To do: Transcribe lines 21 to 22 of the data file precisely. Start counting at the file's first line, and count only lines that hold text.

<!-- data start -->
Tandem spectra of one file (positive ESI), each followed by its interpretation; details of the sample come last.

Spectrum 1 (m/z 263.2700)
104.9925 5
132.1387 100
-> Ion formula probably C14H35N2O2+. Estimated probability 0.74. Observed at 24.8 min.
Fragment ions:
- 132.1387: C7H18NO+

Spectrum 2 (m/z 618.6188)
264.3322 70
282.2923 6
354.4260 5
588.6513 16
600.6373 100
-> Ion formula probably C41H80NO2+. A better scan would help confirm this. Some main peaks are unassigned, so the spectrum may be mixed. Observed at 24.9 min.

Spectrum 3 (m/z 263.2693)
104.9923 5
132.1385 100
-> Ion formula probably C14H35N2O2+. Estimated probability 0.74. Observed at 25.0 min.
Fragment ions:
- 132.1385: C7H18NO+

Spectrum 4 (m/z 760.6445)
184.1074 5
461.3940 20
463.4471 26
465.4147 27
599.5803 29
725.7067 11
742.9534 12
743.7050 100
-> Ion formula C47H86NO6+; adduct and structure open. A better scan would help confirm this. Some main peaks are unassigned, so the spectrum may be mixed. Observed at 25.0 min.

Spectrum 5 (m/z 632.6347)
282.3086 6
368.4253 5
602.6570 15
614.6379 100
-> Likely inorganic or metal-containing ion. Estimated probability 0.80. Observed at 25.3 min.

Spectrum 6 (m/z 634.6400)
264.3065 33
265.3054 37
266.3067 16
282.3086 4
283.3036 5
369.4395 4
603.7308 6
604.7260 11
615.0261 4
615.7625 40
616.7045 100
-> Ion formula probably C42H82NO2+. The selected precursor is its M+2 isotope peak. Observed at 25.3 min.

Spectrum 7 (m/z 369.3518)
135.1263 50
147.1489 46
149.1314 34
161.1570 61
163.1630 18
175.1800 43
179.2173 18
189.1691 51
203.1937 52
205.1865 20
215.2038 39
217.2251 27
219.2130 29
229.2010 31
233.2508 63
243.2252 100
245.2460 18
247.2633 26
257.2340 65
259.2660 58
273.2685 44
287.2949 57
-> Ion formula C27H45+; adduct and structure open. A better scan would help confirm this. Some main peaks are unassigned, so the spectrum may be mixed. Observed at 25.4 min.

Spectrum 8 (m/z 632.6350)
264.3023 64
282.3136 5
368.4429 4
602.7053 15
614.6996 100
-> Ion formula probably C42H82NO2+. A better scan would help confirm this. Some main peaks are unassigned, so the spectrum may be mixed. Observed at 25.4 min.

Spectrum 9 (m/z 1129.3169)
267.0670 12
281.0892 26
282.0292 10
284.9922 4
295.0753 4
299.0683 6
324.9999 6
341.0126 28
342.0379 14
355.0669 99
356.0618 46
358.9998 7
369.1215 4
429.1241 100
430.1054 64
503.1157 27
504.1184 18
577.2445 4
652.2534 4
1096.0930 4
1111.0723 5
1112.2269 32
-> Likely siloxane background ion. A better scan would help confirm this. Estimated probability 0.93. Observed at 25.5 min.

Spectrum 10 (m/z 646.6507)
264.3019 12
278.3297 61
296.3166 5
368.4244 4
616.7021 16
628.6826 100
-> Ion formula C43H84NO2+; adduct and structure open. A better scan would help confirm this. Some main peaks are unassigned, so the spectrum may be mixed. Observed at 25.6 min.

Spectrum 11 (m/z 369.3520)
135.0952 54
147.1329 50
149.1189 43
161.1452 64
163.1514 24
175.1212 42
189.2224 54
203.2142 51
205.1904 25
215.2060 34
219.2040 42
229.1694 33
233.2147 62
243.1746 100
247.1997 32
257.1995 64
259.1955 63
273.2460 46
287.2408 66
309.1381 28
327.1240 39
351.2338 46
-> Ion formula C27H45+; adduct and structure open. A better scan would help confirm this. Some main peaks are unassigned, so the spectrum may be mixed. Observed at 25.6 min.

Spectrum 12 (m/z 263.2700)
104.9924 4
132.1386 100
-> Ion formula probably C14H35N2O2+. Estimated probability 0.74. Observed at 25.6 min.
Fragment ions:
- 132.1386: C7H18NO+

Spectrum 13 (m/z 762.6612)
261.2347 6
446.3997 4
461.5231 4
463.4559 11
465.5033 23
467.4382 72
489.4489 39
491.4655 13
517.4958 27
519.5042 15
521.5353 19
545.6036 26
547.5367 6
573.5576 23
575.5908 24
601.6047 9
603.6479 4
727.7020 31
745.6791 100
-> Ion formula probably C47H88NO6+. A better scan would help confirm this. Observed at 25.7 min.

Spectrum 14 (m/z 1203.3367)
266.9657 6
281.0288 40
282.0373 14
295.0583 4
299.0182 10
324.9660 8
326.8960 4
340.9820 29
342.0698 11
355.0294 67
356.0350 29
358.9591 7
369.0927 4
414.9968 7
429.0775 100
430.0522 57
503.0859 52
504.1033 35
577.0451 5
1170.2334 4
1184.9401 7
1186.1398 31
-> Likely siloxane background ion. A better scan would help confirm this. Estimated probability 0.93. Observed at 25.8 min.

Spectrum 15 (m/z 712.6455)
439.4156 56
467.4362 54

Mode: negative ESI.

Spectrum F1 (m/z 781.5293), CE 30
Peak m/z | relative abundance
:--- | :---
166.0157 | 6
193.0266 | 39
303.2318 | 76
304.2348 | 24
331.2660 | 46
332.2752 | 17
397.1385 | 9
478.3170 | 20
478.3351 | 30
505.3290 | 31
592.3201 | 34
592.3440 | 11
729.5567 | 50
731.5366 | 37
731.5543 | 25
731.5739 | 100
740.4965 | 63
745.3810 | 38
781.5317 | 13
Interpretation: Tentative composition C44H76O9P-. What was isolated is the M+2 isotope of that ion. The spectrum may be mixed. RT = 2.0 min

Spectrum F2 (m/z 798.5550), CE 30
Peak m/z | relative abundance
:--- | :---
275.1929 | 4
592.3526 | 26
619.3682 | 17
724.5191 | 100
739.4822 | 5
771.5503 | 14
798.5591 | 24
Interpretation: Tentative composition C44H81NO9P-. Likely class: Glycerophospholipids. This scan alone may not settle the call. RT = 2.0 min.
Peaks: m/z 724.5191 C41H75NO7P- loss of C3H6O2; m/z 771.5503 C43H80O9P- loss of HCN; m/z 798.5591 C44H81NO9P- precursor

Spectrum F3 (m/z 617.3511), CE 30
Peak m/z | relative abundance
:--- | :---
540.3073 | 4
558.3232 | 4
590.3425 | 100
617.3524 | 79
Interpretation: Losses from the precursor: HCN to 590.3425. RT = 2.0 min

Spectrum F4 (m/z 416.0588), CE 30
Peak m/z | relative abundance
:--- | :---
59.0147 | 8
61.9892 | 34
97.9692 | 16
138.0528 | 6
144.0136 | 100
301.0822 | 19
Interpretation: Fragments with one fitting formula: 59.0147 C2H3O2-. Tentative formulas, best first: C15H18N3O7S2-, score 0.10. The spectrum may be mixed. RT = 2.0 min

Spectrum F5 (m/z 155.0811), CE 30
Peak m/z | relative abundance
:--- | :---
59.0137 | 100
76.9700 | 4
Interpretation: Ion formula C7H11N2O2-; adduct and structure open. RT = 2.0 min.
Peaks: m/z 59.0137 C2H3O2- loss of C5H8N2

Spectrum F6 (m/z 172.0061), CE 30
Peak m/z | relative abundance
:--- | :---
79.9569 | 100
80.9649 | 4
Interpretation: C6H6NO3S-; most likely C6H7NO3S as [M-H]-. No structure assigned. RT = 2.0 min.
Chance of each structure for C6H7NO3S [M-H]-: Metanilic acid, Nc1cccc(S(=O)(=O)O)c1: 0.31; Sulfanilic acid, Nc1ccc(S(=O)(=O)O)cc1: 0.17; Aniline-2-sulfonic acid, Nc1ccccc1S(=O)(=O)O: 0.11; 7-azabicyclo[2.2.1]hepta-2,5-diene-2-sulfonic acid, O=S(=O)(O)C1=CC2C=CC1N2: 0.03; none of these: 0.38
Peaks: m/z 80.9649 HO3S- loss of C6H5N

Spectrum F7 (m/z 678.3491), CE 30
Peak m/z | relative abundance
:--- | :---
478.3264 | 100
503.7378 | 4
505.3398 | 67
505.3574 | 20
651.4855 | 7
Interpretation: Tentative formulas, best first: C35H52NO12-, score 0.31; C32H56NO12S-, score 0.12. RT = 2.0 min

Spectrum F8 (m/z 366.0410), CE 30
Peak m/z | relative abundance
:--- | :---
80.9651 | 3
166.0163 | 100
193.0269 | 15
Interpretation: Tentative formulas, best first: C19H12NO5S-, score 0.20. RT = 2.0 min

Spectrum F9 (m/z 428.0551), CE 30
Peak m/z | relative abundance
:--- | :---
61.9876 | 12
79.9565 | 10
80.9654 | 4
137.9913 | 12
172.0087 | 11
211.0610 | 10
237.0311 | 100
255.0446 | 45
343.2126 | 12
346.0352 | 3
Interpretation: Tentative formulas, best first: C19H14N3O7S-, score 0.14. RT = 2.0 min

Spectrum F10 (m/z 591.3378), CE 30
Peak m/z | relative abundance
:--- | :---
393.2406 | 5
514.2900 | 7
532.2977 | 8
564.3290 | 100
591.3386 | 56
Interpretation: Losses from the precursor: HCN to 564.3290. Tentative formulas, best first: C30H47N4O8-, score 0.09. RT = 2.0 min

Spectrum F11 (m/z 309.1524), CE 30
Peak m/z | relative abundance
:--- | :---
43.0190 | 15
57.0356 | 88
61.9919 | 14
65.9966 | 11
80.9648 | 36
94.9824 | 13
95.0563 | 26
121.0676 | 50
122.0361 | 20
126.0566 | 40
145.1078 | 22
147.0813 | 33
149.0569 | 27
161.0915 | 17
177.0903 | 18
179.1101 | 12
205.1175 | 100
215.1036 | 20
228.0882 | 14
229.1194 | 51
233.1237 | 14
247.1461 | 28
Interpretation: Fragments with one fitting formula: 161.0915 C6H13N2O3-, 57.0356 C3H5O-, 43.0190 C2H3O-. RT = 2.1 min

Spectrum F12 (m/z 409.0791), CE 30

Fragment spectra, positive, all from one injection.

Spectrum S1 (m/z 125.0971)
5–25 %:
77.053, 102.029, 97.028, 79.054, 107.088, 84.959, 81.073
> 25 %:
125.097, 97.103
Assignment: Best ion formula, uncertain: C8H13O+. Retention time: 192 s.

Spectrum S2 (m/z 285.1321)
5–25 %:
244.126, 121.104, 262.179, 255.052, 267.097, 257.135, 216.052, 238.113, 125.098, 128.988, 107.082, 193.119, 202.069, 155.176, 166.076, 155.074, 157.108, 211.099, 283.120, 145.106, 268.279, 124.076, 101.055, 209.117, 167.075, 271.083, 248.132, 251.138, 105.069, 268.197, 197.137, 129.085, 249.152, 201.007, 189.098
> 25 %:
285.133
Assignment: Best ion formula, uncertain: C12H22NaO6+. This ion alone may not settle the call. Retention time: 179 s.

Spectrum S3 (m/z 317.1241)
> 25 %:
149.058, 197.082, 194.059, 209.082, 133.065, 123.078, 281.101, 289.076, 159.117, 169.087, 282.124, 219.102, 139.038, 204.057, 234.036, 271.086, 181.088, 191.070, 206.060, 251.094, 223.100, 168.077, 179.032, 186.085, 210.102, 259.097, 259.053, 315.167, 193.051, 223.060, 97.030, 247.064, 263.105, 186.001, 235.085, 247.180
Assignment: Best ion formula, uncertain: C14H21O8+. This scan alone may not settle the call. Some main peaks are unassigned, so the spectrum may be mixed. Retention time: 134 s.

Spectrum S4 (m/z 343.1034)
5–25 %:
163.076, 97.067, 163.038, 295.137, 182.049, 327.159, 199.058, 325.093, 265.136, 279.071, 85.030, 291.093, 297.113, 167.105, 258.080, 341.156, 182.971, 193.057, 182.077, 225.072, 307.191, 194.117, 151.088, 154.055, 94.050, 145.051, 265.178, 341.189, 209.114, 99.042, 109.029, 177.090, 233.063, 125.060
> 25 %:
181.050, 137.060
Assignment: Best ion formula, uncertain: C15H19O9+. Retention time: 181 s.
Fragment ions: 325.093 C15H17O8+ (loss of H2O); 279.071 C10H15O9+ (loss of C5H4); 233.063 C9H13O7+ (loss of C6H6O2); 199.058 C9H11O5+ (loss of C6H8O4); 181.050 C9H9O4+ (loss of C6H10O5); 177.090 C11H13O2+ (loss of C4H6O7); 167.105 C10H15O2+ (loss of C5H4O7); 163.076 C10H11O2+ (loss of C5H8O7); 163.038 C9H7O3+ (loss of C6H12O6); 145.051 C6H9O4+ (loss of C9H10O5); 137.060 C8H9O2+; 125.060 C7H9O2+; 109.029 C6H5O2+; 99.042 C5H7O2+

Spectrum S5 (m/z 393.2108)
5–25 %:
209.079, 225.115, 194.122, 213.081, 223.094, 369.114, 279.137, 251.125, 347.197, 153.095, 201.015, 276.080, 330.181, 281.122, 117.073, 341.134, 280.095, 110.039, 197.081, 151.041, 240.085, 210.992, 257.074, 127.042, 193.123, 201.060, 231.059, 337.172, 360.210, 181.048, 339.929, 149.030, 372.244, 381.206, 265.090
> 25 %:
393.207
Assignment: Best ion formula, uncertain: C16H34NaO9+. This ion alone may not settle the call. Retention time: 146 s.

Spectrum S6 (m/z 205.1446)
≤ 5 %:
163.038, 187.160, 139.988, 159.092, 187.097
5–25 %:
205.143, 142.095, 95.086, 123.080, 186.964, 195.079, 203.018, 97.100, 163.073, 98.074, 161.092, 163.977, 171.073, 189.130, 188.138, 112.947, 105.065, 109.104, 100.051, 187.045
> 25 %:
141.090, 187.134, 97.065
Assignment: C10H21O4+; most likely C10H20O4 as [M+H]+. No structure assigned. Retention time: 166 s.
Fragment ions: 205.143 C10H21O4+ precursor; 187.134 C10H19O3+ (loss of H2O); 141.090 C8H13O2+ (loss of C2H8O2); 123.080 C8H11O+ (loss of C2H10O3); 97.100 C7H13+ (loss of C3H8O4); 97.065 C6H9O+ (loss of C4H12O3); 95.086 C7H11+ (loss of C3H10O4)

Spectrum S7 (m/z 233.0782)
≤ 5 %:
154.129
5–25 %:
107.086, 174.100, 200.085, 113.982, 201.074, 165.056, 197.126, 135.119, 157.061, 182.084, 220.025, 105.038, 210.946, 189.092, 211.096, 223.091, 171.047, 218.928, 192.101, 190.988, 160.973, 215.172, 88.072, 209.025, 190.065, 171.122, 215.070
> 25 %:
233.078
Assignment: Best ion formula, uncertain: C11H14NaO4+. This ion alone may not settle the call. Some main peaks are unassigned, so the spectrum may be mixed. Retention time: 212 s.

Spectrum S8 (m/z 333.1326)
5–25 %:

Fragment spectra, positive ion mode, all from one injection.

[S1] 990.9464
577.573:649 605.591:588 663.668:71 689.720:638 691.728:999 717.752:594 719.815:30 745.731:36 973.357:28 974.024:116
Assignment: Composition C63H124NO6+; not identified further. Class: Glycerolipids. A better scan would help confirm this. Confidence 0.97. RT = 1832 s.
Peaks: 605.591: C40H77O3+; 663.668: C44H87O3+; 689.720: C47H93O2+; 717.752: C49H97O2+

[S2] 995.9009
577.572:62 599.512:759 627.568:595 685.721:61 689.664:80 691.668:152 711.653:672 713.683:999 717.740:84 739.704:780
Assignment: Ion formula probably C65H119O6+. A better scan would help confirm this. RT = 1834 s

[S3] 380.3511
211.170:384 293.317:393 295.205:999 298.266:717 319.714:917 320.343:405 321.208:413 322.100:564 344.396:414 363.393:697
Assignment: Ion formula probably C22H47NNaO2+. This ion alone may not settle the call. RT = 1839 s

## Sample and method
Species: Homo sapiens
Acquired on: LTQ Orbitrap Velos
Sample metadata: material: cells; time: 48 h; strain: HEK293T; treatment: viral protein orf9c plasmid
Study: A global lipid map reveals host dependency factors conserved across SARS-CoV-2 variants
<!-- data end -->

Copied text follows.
Spectrum 4 (m/z 760.6445)
184.1074 5